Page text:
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04 January 2006

Syriana (2005)

George Clooney, Jeffrey Wright, Matt Damon, and Alexander Siddig

Directed by Stephen Gaghan (screenwriter for Traffic)

From IMDB: "From the players brokering back-room deals in Washington to the men toiling in the oil fields of the Persian Gulf, the film's multiple storylines weave together to illuminate the human consequences of the fierce pursuit of wealth and power. Each character plays their small part in the vast and complex system that powers the industry, unaware of the explosive impact their lives will have upon the world."

This was part two of our Muskegon double feature. Yikes, but we should have seen Narnia afterwards, instead of first, as a pick-me-up from this depressingly current, realistic, and fatalistic film! While glossy and slick, like a television news special report, Syriana explores issues of oil resources, personal fall-out from every decision we never see, government involvement in all manner of business and international concerns, and cross-purpose covert opera- tions in a fashion much deeper and more compelling than Dateline's producers could ever manage.

I do not want to give away very much about the characters because their decisions and paths direct the plot of the film. Every character finds himself changed because of his proximity to the highest levels of Middle East decision-making. Alexander Siddig is a wonderful actor, from the days of "Deep Space Nine", and I was happy to see him making use of his abundant charisma and his native Arabic. George Clooney is just not meant to be unattractive, so the extra 40 pounds he gained for this role was distracting, but he really has evolved into a fantastically empathetic actor. The passions of his characters become the driving force of his movies, and this was no exception. And Matt Damon is finally growing up, which is a relief. His screen presence and talent are gaining substance and a harder edge as he gets older. He and Ben Affleck should not even be mentioned together when it comes to acting.

Jeffrey Wright, who I have not seen since his arrival in Basquiat, was the most bizarre, depressing, American moral center of this film, as a man who sought both justice and a global status quo that would allow for his own personal betterment. I found myself rooting against him because his success meant the defeat of more noble aspirations in the Middle East. However his career situation is probably most like that of my family. Oh, so depressing.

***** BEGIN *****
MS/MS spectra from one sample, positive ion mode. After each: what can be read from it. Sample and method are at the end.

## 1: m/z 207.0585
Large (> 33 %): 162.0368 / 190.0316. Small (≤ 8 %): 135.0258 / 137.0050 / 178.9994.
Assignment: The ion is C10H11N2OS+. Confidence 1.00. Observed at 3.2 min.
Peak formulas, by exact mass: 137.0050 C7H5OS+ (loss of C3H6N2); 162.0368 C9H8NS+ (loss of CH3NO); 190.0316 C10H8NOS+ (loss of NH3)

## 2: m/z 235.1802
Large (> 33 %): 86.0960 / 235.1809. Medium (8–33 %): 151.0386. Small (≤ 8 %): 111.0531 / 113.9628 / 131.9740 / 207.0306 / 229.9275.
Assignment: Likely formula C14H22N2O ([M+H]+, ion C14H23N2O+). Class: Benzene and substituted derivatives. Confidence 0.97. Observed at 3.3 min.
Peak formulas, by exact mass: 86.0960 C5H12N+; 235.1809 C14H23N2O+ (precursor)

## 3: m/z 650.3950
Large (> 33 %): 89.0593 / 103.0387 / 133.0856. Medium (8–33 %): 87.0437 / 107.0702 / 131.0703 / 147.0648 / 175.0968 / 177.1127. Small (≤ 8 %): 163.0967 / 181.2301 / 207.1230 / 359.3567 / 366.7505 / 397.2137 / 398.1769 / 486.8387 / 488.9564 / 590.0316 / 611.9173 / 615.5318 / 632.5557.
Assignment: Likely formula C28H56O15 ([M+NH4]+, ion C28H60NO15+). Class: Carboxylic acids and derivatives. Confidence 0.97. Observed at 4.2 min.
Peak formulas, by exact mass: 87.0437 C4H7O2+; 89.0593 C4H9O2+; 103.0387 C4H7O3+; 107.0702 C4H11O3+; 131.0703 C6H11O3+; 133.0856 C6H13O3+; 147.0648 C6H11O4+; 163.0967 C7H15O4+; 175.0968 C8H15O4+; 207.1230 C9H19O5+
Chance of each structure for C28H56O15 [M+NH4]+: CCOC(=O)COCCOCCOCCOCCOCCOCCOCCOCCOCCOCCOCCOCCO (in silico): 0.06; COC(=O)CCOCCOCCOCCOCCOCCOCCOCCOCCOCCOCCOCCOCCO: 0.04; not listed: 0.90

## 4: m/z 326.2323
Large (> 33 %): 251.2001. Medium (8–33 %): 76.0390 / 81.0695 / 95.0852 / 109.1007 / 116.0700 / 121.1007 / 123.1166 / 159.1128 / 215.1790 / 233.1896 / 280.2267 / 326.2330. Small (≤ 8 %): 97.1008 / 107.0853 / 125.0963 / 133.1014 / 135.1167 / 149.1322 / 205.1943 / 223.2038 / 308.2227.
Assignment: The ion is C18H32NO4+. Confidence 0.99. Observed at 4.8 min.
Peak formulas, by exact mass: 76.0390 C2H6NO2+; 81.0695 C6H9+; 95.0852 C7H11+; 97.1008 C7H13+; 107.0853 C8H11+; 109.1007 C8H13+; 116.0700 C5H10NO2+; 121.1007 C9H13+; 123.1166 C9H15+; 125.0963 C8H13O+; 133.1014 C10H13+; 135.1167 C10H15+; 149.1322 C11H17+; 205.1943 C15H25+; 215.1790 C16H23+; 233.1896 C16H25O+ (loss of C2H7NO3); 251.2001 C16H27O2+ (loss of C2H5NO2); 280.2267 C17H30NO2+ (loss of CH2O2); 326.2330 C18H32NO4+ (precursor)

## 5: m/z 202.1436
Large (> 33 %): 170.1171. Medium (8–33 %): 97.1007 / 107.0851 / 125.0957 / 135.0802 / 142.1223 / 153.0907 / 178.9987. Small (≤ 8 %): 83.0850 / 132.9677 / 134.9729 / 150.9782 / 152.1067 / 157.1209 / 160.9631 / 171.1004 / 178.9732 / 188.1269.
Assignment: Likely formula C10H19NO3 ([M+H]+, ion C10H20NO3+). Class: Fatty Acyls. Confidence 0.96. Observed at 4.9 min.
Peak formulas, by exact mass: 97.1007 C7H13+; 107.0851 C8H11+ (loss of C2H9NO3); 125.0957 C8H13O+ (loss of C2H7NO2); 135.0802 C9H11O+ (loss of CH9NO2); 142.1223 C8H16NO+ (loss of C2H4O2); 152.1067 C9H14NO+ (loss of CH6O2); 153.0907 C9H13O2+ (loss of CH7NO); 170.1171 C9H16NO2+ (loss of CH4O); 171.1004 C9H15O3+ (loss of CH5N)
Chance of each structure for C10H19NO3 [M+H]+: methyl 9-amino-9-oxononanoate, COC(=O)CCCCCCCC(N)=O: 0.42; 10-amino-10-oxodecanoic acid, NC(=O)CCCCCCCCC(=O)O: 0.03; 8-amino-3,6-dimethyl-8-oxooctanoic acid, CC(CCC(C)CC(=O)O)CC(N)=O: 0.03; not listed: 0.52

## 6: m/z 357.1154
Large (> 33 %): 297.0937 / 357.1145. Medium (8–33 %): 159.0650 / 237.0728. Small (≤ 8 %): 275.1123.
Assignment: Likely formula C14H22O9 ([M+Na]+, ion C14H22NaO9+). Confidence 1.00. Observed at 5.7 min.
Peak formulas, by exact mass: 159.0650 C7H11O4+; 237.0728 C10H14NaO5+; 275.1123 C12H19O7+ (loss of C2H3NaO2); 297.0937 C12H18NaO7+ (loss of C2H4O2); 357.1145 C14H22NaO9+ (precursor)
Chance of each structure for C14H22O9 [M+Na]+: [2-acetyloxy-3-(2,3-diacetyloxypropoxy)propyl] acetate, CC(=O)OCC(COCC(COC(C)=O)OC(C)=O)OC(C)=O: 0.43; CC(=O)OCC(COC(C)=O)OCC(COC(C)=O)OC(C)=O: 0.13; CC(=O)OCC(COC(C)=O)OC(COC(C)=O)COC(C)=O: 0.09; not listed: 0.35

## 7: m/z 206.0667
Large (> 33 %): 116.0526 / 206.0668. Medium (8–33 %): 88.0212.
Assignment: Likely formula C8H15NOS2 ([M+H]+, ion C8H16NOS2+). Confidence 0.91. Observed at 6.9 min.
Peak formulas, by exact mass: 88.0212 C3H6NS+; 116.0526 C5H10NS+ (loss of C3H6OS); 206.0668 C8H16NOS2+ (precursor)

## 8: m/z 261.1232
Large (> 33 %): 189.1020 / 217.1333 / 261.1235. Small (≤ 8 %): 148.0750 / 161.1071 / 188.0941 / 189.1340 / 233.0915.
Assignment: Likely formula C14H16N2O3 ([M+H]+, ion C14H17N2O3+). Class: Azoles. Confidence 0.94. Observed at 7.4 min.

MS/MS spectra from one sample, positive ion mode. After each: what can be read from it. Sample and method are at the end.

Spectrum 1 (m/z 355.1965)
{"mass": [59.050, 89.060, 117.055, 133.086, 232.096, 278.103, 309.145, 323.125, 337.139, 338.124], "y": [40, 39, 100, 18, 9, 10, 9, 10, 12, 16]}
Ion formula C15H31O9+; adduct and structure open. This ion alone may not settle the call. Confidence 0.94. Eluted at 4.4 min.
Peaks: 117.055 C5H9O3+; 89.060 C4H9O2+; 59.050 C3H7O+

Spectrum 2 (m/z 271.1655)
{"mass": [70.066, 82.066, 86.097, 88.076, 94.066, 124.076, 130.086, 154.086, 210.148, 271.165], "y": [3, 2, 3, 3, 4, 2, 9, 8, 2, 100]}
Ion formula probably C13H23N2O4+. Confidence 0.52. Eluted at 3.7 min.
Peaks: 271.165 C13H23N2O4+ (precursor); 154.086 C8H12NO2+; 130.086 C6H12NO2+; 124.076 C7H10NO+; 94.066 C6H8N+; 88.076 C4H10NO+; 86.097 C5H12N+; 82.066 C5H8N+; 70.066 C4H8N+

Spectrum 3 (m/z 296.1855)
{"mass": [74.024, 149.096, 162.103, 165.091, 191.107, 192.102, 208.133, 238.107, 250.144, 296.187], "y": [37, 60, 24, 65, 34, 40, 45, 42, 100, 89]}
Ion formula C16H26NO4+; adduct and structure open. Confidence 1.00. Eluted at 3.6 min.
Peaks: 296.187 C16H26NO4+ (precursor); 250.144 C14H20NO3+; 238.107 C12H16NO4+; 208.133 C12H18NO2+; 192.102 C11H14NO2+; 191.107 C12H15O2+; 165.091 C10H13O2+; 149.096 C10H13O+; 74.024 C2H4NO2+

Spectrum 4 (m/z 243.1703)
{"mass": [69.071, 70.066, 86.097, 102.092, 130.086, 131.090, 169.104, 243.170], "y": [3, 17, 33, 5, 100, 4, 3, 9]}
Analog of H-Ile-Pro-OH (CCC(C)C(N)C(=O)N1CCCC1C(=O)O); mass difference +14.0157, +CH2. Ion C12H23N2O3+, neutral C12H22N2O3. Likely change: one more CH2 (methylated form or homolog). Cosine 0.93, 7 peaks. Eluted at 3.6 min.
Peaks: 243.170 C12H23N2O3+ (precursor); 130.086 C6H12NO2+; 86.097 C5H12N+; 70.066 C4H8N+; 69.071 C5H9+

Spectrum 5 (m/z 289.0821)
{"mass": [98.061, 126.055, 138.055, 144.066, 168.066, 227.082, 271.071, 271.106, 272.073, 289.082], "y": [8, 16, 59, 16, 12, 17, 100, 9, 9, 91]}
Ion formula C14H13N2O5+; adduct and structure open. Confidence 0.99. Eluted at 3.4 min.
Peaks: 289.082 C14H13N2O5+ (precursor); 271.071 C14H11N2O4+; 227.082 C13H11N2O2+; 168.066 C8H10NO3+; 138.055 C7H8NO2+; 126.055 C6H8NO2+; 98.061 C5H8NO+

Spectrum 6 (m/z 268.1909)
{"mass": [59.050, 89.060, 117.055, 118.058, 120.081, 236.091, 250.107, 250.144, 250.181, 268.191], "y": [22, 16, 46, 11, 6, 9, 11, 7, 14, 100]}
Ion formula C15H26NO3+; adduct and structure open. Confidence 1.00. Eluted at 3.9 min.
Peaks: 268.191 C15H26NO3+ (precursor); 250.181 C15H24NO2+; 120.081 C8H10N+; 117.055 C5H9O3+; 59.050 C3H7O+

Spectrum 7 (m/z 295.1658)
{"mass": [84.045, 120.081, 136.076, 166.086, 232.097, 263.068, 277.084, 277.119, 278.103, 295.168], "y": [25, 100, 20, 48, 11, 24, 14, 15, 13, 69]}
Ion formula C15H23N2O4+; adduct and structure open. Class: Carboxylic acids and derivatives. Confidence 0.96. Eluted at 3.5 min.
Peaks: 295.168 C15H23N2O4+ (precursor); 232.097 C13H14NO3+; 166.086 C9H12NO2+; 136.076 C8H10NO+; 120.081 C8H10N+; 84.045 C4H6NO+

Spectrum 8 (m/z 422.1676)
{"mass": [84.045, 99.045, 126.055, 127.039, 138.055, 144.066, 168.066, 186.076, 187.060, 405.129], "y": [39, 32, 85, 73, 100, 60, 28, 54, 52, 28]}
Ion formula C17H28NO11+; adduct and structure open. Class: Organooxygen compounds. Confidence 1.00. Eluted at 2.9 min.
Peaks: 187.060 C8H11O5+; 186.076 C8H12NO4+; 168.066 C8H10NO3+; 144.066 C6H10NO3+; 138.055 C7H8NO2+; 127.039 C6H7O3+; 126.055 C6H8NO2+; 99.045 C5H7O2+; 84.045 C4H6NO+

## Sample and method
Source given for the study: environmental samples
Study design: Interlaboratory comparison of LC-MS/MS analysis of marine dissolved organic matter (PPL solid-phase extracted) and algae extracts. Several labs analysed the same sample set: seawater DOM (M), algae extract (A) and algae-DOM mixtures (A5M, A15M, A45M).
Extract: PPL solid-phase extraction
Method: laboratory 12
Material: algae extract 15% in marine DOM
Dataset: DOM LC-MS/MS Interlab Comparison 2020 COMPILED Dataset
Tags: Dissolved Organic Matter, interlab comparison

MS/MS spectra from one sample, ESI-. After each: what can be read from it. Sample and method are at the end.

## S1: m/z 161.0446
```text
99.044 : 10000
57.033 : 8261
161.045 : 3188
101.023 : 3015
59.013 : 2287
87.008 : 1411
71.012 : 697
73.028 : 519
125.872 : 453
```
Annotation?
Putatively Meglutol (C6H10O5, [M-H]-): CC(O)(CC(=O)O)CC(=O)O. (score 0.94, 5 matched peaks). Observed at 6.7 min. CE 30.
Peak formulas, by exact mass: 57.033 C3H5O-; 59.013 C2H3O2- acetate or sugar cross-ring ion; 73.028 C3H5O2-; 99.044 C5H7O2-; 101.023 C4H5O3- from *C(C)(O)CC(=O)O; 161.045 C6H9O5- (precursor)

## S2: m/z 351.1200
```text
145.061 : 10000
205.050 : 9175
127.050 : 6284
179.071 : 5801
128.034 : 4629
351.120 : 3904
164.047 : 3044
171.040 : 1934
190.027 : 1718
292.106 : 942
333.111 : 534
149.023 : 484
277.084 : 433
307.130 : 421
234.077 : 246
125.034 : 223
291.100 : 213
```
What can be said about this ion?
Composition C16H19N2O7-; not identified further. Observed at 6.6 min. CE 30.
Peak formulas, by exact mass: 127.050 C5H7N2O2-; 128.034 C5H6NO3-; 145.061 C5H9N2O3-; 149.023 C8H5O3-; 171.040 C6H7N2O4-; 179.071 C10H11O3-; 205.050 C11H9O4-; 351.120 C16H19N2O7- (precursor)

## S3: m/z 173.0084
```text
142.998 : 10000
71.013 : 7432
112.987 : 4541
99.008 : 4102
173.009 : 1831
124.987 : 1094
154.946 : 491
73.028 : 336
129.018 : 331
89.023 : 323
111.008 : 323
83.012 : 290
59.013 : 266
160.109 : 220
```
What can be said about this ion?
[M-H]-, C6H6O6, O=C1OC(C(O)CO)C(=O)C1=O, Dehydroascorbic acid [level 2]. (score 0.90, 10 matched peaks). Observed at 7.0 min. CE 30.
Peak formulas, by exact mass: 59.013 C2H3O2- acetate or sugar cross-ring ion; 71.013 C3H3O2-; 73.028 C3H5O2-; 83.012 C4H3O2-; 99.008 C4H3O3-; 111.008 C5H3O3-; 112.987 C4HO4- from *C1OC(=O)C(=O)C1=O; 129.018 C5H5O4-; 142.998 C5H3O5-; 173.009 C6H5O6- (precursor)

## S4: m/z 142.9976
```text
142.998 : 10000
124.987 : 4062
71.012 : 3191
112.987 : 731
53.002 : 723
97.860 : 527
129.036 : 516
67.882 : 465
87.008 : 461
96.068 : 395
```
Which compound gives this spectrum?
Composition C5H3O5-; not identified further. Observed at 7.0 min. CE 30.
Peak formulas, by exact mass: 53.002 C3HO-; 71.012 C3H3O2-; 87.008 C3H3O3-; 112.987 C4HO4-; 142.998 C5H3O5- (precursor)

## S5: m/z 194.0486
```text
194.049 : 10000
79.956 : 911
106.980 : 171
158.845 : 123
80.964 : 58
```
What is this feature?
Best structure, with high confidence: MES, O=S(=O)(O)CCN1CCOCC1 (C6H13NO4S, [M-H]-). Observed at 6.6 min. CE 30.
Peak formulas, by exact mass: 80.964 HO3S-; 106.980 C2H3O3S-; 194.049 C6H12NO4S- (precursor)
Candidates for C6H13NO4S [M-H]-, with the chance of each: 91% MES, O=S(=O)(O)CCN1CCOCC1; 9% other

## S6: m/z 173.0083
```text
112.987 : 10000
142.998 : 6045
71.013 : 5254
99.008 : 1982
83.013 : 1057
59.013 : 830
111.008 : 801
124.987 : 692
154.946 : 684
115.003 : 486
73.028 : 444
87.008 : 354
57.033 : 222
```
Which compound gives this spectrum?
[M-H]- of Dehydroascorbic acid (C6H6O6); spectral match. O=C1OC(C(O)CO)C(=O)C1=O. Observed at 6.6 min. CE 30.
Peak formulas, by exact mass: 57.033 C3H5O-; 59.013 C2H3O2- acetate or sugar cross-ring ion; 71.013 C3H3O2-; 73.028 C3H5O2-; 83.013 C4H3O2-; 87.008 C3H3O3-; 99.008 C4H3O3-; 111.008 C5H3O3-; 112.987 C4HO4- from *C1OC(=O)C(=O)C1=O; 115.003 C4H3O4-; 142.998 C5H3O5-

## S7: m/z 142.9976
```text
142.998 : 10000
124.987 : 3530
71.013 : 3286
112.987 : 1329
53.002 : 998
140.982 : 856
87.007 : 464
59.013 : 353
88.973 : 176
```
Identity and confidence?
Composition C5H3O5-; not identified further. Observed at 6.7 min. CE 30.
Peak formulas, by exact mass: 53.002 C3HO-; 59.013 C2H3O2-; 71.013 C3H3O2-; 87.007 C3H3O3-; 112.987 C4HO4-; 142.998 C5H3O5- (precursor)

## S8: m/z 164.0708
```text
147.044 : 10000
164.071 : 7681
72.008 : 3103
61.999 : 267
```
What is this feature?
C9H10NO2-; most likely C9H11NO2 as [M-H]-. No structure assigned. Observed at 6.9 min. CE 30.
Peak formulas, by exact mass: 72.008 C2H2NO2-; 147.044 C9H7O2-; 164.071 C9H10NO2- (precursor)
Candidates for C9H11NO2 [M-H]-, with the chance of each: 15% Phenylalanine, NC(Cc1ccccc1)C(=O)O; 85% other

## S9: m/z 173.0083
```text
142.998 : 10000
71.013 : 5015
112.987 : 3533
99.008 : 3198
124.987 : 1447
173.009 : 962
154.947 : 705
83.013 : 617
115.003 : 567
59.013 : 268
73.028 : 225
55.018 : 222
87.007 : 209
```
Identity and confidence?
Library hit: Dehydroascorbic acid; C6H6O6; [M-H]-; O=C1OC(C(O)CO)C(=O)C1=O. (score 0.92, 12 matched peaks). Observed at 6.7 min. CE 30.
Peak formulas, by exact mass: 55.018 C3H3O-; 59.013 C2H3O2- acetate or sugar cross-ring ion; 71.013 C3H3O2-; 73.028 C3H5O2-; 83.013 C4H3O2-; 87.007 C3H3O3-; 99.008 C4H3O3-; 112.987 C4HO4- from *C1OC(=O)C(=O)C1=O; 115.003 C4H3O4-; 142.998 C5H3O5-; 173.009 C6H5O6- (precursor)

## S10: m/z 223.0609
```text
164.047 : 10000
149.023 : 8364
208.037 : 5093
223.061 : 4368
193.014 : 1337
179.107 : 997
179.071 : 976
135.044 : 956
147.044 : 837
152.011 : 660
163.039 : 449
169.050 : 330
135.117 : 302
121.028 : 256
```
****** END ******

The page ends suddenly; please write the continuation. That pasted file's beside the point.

Keven said that whereas Gaghan's Traffic lent the impression of a marginally safe distance - that the drug trade only happened because of supply and demand, that personal rigor might possibly keep you from its sphere - Syriana tells us that the oil business, with its myriad facets and far-reaching consequences, is just plain evil. Manip- ulated by money and influence from the top down, heedless of the restrictions of supply and demand, big oil ruins nations and individuals while perpetuating a wasteful, passionately sought-after lifestyle in the West, particularly in the United States. It buys zebras for Texas ranchers to hunt with semi-automatic weapons and compels young men in Iran to join Islamic schools just to get a decent meal.

Yes, see this film. But be prepared for the ramifications. Nothing on the news will set about comparable feelings of disgust or the urge to seek change.

And like Narnia, I cried in this one as well because I certainly was not expecting an electrocuted child. Do NOT sneak that stuff into films. It tears me up!

Blogger Diva Kitty's Mom said...

Did you see Alexander Siddig in Spooks (AKA MI5)? Fabulous!

Blogger carrie_lofty said...

Didn't see that. But he is lovely, isn't he?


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